Seattle Mom May 7, 2016 at 1:52 am

I agree that if it’s required it should be counted in the hours. I would probably just write +3 hours on the schedule for the week and let the au pair pick the 2 evenings she wants to have dinner with us. And if she wants to join us for more, all the better! I was lucky that when we used to need all 45 hours for solo childcare we had au pairs who wanted to eat with us.

AlwaysHopeful HM May 7, 2016 at 9:18 am

IMO, not eating dinners together can be an indication of a not-great relationship, but I think the key isn’t the meal-time ritual. Rather, it’s the desire on both sides to intentionally set aside time to be together and just decompress. In the beginning, it helps to have some relaxed chatting time to get to know each other. But overall, if the personality fit isn’t there (or there are other issues plaguing the relationship), forced togetherness is not likely to help.

With that said, family dinners are important to me, even when we’re all tired and really have little to no conversation. In our handbook, I tell all of our au pairs that they are always welcome to join, and I would appreciate them joining at least 2x a week. I also set the expectation that they will join us by asking them to let me know before I start cooking if they will NOT be joining. If an au pair is not going out, but wants to eat before or after us, they can, but I don’t raise it myself as a regular option. Personally, i find that a little strange– but that’s because of the way my family treats family dinners. All of our au pairs have at least started out eating with us regularly during the week and sometimes on the weekends. As their schedules began to fill, they were around less for dinner, but still joined sometimes (other than the first, who had a special diet and decided it was just too hard to make it work, which I kind of agreed with!). Even our rematch who resented us as much as we resented him came done some nights for dinner…which is the basis for my “forced togetherness not helping” statement.

Multitasking Host Mom May 7, 2016 at 10:00 pm

Excellent point made in your first paragraph, AlwaysHopeful HM! It might not really specifically be “the AP didn’t eat dinner with us” that had a direct correlation to our AP wanting to rematch. It was most likely just a symptom of the actual problem. (I am just kicking myself that I didn’t see what was going on sooner, and could have somehow had the time to fix it.) In hind sight there were other issues, and there was definitely a different personality dynamic. In our family, we like APs to want to spend at least a little bit of down time with us as a family…and since we all have to eat, dinner seems to be the best time to do it…. Still we understand that they will be social enough with their peer group to want to go out with friends some evenings and most weekends, and that gives us a bit of time with just our kids. I had this balance with my last two APs who were a perfect fit for our family. The one good thing about this rematch, with an AP who didn’t really want to be with us outside of the work setting, was it made me realize how important to me this relationship element with the AP is, and I did look for that when interviewing for our next AP.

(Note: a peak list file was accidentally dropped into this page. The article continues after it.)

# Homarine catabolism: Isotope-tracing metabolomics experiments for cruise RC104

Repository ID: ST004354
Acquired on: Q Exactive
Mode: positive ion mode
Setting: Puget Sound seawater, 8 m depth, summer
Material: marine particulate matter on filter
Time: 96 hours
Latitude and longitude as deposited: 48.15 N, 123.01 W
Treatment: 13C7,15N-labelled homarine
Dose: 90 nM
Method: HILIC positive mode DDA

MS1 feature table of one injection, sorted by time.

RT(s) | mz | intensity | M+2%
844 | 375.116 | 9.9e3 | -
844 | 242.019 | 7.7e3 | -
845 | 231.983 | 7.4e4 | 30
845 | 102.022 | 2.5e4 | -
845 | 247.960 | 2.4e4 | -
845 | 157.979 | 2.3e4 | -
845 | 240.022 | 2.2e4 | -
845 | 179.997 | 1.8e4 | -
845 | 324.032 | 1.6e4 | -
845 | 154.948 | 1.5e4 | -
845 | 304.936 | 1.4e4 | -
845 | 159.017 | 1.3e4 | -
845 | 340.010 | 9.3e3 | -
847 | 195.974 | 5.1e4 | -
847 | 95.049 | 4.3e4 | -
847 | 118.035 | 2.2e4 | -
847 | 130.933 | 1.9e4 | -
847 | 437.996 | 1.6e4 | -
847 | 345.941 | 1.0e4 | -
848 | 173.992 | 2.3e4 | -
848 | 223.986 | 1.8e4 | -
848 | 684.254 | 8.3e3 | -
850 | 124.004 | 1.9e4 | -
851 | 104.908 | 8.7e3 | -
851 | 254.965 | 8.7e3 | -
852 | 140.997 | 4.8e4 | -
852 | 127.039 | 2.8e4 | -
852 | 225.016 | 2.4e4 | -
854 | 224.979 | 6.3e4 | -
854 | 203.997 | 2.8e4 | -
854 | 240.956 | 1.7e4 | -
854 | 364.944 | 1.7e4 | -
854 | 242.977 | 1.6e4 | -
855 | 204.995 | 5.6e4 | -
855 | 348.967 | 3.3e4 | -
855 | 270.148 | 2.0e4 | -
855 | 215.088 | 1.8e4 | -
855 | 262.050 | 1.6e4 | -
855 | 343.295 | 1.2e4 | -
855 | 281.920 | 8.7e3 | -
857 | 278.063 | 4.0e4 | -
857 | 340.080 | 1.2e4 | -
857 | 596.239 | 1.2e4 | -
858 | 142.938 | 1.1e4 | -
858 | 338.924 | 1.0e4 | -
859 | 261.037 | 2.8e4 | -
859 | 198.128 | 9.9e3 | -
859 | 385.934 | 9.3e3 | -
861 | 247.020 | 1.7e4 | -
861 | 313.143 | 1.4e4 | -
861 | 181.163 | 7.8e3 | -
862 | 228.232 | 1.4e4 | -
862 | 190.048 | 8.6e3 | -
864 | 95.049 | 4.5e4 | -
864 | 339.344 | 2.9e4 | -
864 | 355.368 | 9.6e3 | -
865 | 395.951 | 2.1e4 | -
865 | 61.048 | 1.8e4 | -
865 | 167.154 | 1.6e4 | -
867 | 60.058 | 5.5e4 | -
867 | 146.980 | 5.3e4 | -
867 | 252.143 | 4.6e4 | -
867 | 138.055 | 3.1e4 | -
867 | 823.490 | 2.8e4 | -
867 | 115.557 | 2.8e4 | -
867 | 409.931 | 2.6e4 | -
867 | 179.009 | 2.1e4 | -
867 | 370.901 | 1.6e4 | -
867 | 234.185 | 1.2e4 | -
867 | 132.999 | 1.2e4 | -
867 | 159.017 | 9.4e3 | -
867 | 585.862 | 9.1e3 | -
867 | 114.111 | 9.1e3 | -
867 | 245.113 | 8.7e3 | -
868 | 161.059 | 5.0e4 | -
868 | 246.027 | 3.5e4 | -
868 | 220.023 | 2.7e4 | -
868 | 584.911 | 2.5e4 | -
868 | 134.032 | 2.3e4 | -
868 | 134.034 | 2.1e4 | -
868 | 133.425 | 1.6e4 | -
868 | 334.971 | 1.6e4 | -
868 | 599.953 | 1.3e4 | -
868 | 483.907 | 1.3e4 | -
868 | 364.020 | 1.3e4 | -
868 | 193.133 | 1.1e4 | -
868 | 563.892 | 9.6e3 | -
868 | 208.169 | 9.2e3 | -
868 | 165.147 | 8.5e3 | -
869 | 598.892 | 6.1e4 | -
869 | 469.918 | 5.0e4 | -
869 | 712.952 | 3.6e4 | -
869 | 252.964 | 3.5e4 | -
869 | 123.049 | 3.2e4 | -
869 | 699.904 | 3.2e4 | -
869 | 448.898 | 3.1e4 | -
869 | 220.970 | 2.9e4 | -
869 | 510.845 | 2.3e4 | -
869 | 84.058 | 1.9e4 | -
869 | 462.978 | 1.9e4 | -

NZ HM May 9, 2016 at 8:33 pm

We had an aupair who had often dinner with us but was otherwise out a lot, as it turns out not because she was social but because she was unhappy and uncomfortable with us. She also was someone who would answer ‘yeah, fine’ when asked how was your day and how are you? and not much else. No opportunity to get to know her, exchange information let alone feelings…

Our aupairs’ schedule includes dinner time as paid hours because I have that luxury and I think it’s nice to have dinner together. At the same time, with young kids around and clearly child-dominated (in terms of conversations and actions), it never is the social gettogether and place to talk about the day that I hope for, more a chore that we want to get through quickly (and the kids off to bed) with little time to talk. I also don’t want to talk about the kids and any potential issues encountered by the aupair during the day in front of the kids…

Haven’t quite solved that one yet…

Old China Hand May 3, 2016 at 6:59 pm

Our APs work a full 45 hours a week and with classes, have little down time on evenings and weekends. They have joined us for meals (vs eating with the kids) to varying degrees. Ap1 and ap3 were adopted by local Christian families (we are members of a small minority religion) and were happier than ap2. Ap2 chose to cut off friendships with the Christian families though, so we view that as partly her fault. With all three I have come home for lunch regularly and enjoy chatting with them. They are less comfortable with Dh. A combination of gender and language. I am close with all 3 but we are lame (we say this when we interview) and do almost nothing exciting on weekends. They have loved visiting relatives and having relatives visit us. Maybe things will be different when we have older kids but for now we welcome the ap warmly and they are either lonely or independent but don’t rely on us for entertainment. We do special things like host ap friends for birthday to help them feel welcomed and invite them to everything.

AuPairGirl May 4, 2016 at 5:15 pm